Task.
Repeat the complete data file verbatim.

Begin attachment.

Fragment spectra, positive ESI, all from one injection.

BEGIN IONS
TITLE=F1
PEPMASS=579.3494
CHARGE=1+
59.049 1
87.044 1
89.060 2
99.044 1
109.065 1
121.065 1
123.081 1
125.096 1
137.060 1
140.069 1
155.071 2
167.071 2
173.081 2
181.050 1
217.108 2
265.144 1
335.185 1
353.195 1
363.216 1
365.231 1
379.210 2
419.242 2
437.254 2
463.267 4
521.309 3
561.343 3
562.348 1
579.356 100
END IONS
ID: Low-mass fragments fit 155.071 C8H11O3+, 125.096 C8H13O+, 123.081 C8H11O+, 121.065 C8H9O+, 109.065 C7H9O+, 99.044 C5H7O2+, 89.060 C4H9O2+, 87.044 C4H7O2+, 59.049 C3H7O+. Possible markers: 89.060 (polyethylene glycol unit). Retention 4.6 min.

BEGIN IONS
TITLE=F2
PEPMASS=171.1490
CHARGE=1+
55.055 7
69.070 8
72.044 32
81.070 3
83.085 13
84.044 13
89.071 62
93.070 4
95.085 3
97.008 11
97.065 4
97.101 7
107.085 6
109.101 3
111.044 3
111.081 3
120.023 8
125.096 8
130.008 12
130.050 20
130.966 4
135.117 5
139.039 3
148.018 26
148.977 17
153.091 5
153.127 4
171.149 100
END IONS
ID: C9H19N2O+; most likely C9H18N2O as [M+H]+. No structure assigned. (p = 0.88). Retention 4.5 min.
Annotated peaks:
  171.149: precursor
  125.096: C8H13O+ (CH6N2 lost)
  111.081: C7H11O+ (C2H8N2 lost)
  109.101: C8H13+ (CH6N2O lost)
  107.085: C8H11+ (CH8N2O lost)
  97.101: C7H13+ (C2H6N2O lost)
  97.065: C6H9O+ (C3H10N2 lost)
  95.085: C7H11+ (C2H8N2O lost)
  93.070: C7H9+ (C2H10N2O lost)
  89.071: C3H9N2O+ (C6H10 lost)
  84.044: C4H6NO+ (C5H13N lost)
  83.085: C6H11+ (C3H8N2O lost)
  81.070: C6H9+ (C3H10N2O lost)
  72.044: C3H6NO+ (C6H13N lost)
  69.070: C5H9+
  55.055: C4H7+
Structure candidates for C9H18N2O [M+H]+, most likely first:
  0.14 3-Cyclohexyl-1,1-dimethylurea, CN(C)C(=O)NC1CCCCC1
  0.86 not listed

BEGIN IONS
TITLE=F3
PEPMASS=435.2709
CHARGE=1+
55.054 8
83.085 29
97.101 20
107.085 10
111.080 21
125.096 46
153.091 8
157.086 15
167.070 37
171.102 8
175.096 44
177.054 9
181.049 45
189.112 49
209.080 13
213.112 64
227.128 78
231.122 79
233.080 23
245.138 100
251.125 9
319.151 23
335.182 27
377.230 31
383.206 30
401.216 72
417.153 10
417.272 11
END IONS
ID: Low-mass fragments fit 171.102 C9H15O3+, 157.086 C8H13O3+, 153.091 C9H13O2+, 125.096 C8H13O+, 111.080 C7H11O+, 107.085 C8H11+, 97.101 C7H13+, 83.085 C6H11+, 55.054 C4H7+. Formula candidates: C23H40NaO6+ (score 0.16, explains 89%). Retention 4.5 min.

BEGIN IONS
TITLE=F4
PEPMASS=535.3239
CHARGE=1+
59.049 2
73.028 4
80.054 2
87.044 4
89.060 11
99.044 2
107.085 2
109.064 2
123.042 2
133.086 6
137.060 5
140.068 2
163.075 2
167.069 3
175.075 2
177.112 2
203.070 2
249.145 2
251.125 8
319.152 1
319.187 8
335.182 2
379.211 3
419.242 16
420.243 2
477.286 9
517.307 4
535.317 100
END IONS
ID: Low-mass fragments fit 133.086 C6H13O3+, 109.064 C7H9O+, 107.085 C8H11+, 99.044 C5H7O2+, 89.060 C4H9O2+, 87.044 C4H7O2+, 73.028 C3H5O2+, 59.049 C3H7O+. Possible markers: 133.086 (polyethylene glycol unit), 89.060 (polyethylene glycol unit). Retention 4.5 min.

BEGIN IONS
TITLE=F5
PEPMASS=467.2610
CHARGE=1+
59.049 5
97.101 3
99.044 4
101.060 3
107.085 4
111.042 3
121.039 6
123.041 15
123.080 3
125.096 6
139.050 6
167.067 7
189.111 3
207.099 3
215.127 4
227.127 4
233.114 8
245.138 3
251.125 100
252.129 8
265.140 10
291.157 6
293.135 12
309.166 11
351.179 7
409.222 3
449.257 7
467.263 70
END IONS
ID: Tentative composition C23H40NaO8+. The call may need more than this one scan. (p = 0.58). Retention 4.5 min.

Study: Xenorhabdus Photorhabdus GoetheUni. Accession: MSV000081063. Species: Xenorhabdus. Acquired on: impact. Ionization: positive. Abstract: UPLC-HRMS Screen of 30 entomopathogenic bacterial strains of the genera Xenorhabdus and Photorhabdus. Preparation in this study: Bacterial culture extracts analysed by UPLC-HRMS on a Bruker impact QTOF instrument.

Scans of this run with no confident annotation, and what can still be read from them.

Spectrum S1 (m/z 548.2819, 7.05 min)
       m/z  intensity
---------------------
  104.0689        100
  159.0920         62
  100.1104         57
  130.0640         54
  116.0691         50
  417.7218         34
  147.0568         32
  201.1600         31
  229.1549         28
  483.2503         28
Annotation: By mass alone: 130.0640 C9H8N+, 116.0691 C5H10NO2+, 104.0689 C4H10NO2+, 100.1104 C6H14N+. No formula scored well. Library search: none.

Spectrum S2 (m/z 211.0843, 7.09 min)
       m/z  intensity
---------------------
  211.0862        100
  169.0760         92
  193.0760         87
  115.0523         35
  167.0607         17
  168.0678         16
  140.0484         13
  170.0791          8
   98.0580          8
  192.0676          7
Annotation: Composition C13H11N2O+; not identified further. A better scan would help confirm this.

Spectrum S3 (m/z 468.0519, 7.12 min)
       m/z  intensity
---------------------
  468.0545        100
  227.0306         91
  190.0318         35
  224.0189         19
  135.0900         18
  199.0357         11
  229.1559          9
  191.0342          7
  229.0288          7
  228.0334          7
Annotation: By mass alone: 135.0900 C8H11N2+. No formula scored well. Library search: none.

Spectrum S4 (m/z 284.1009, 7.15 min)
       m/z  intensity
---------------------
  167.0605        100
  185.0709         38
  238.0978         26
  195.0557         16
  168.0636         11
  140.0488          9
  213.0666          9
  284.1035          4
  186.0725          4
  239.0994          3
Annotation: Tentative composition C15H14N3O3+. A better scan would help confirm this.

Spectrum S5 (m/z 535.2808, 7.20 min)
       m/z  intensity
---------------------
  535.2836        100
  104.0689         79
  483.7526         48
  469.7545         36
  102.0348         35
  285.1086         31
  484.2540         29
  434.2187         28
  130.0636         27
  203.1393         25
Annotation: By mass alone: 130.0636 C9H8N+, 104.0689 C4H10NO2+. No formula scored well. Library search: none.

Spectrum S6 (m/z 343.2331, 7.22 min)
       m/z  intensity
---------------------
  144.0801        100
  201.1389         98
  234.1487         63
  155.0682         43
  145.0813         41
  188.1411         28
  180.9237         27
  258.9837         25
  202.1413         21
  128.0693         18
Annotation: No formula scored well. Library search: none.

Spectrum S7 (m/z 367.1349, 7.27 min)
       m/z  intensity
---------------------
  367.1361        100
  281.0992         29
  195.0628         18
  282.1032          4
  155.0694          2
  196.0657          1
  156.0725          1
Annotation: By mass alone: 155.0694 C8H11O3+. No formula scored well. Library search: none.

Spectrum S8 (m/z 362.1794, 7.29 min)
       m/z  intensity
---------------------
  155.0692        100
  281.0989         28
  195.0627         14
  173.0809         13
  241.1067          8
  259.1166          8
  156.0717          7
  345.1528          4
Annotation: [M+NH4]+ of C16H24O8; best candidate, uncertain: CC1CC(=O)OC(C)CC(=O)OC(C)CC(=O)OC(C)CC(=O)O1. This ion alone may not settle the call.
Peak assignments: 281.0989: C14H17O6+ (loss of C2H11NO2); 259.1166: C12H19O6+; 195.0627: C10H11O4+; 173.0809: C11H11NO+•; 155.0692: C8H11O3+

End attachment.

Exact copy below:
Fragment spectra, positive ESI, all from one injection.

BEGIN IONS
TITLE=F1
PEPMASS=579.3494
CHARGE=1+
59.049 1
87.044 1
89.060 2
99.044 1
109.065 1
121.065 1
123.081 1
125.096 1
137.060 1
140.069 1
155.071 2
167.071 2
173.081 2
181.050 1
217.108 2
265.144 1
335.185 1
353.195 1
363.216 1
365.231 1
379.210 2
419.242 2
437.254 2
463.267 4
521.309 3
561.343 3
562.348 1
579.356 100
END IONS
ID: Low-mass fragments fit 155.071 C8H11O3+, 125.096 C8H13O+, 123.081 C8H11O+, 121.065 C8H9O+, 109.065 C7H9O+, 99.044 C5H7O2+, 89.060 C4H9O2+, 87.044 C4H7O2+, 59.049 C3H7O+. Possible markers: 89.060 (polyethylene glycol unit). Retention 4.6 min.

BEGIN IONS
TITLE=F2
PEPMASS=171.1490
CHARGE=1+
55.055 7
69.070 8
72.044 32
81.070 3
83.085 13
84.044 13
89.071 62
93.070 4
95.085 3
97.008 11
97.065 4
97.101 7
107.085 6
109.101 3
111.044 3
111.081 3
120.023 8
125.096 8
130.008 12
130.050 20
130.966 4
135.117 5
139.039 3
148.018 26
148.977 17
153.091 5
153.127 4
171.149 100
END IONS
ID: C9H19N2O+; most likely C9H18N2O as [M+H]+. No structure assigned. (p = 0.88). Retention 4.5 min.
Annotated peaks:
  171.149: precursor
  125.096: C8H13O+ (CH6N2 lost)
  111.081: C7H11O+ (C2H8N2 lost)
  109.101: C8H13+ (CH6N2O lost)
  107.085: C8H11+ (CH8N2O lost)
  97.101: C7H13+ (C2H6N2O lost)
  97.065: C6H9O+ (C3H10N2 lost)
  95.085: C7H11+ (C2H8N2O lost)
  93.070: C7H9+ (C2H10N2O lost)
  89.071: C3H9N2O+ (C6H10 lost)
  84.044: C4H6NO+ (C5H13N lost)
  83.085: C6H11+ (C3H8N2O lost)
  81.070: C6H9+ (C3H10N2O lost)
  72.044: C3H6NO+ (C6H13N lost)
  69.070: C5H9+
  55.055: C4H7+
Structure candidates for C9H18N2O [M+H]+, most likely first:
  0.14 3-Cyclohexyl-1,1-dimethylurea, CN(C)C(=O)NC1CCCCC1
  0.86 not listed

BEGIN IONS
TITLE=F3
PEPMASS=435.2709
CHARGE=1+
55.054 8
83.085 29
97.101 20
107.085 10
111.080 21
125.096 46
153.091 8
157.086 15
167.070 37
171.102 8
175.096 44
177.054 9
181.049 45
189.112 49
209.080 13
213.112 64
227.128 78
231.122 79
233.080 23
245.138 100
251.125 9
319.151 23
335.182 27
377.230 31
383.206 30
401.216 72
417.153 10
417.272 11
END IONS
ID: Low-mass fragments fit 171.102 C9H15O3+, 157.086 C8H13O3+, 153.091 C9H13O2+, 125.096 C8H13O+, 111.080 C7H11O+, 107.085 C8H11+, 97.101 C7H13+, 83.085 C6H11+, 55.054 C4H7+. Formula candidates: C23H40NaO6+ (score 0.16, explains 89%). Retention 4.5 min.

BEGIN IONS
TITLE=F4
PEPMASS=535.3239
CHARGE=1+
59.049 2
73.028 4
80.054 2
87.044 4
89.060 11
99.044 2
107.085 2
109.064 2
123.042 2
133.086 6
137.060 5
140.068 2
163.075 2
167.069 3
175.075 2
177.112 2
203.070 2
249.145 2
251.125 8
319.152 1
319.187 8
335.182 2
379.211 3
419.242 16
420.243 2
477.286 9
517.307 4
535.317 100
END IONS
ID: Low-mass fragments fit 133.086 C6H13O3+, 109.064 C7H9O+, 107.085 C8H11+, 99.044 C5H7O2+, 89.060 C4H9O2+, 87.044 C4H7O2+, 73.028 C3H5O2+, 59.049 C3H7O+. Possible markers: 133.086 (polyethylene glycol unit), 89.060 (polyethylene glycol unit). Retention 4.5 min.

BEGIN IONS
TITLE=F5
PEPMASS=467.2610
CHARGE=1+
59.049 5
97.101 3
99.044 4
101.060 3
107.085 4
111.042 3
121.039 6
123.041 15
123.080 3
125.096 6
139.050 6
167.067 7
189.111 3
207.099 3
215.127 4
227.127 4
233.114 8
245.138 3
251.125 100
252.129 8
265.140 10
291.157 6
293.135 12
309.166 11
351.179 7
409.222 3
449.257 7
467.263 70
END IONS
ID: Tentative composition C23H40NaO8+. The call may need more than this one scan. (p = 0.58). Retention 4.5 min.

Study: Xenorhabdus Photorhabdus GoetheUni. Accession: MSV000081063. Species: Xenorhabdus. Acquired on: impact. Ionization: positive. Abstract: UPLC-HRMS Screen of 30 entomopathogenic bacterial strains of the genera Xenorhabdus and Photorhabdus. Preparation in this study: Bacterial culture extracts analysed by UPLC-HRMS on a Bruker impact QTOF instrument.

Scans of this run with no confident annotation, and what can still be read from them.

Spectrum S1 (m/z 548.2819, 7.05 min)
       m/z  intensity
---------------------
  104.0689        100
  159.0920         62
  100.1104         57
  130.0640         54
  116.0691         50
  417.7218         34
  147.0568         32
  201.1600         31
  229.1549         28
  483.2503         28
Annotation: By mass alone: 130.0640 C9H8N+, 116.0691 C5H10NO2+, 104.0689 C4H10NO2+, 100.1104 C6H14N+. No formula scored well. Library search: none.

Spectrum S2 (m/z 211.0843, 7.09 min)
       m/z  intensity
---------------------
  211.0862        100
  169.0760         92
  193.0760         87
  115.0523         35
  167.0607         17
  168.0678         16
  140.0484         13
  170.0791          8
   98.0580          8
  192.0676          7
Annotation: Composition C13H11N2O+; not identified further. A better scan would help confirm this.

Spectrum S3 (m/z 468.0519, 7.12 min)
       m/z  intensity
---------------------
  468.0545        100
  227.0306         91
  190.0318         35
  224.0189         19
  135.0900         18
  199.0357         11
  229.1559          9
  191.0342          7
  229.0288          7
  228.0334          7
Annotation: By mass alone: 135.0900 C8H11N2+. No formula scored well. Library search: none.

Spectrum S4 (m/z 284.1009, 7.15 min)
       m/z  intensity
---------------------
  167.0605        100
  185.0709         38
  238.0978         26
  195.0557         16
  168.0636         11
  140.0488          9
  213.0666          9
  284.1035          4
  186.0725          4
  239.0994          3
Annotation: Tentative composition C15H14N3O3+. A better scan would help confirm this.

Spectrum S5 (m/z 535.2808, 7.20 min)
       m/z  intensity
---------------------
  535.2836        100
  104.0689         79
  483.7526         48
  469.7545         36
  102.0348         35
  285.1086         31
  484.2540         29
  434.2187         28
  130.0636         27
  203.1393         25
Annotation: By mass alone: 130.0636 C9H8N+, 104.0689 C4H10NO2+. No formula scored well. Library search: none.

Spectrum S6 (m/z 343.2331, 7.22 min)
       m/z  intensity
---------------------
  144.0801        100
  201.1389         98
  234.1487         63
  155.0682         43
  145.0813         41
  188.1411         28
  180.9237         27
  258.9837         25
  202.1413         21
  128.0693         18
Annotation: No formula scored well. Library search: none.

Spectrum S7 (m/z 367.1349, 7.27 min)
       m/z  intensity
---------------------
  367.1361        100
  281.0992         29
  195.0628         18
  282.1032          4
  155.0694          2
  196.0657          1
  156.0725          1
Annotation: By mass alone: 155.0694 C8H11O3+. No formula scored well. Library search: none.

Spectrum S8 (m/z 362.1794, 7.29 min)
       m/z  intensity
---------------------
  155.0692        100
  281.0989         28
  195.0627         14
  173.0809         13
  241.1067          8
  259.1166          8
  156.0717          7
  345.1528          4
Annotation: [M+NH4]+ of C16H24O8; best candidate, uncertain: CC1CC(=O)OC(C)CC(=O)OC(C)CC(=O)OC(C)CC(=O)O1. This ion alone may not settle the call.
Peak assignments: 281.0989: C14H17O6+ (loss of C2H11NO2); 259.1166: C12H19O6+; 195.0627: C10H11O4+; 173.0809: C11H11NO+•; 155.0692: C8H11O3+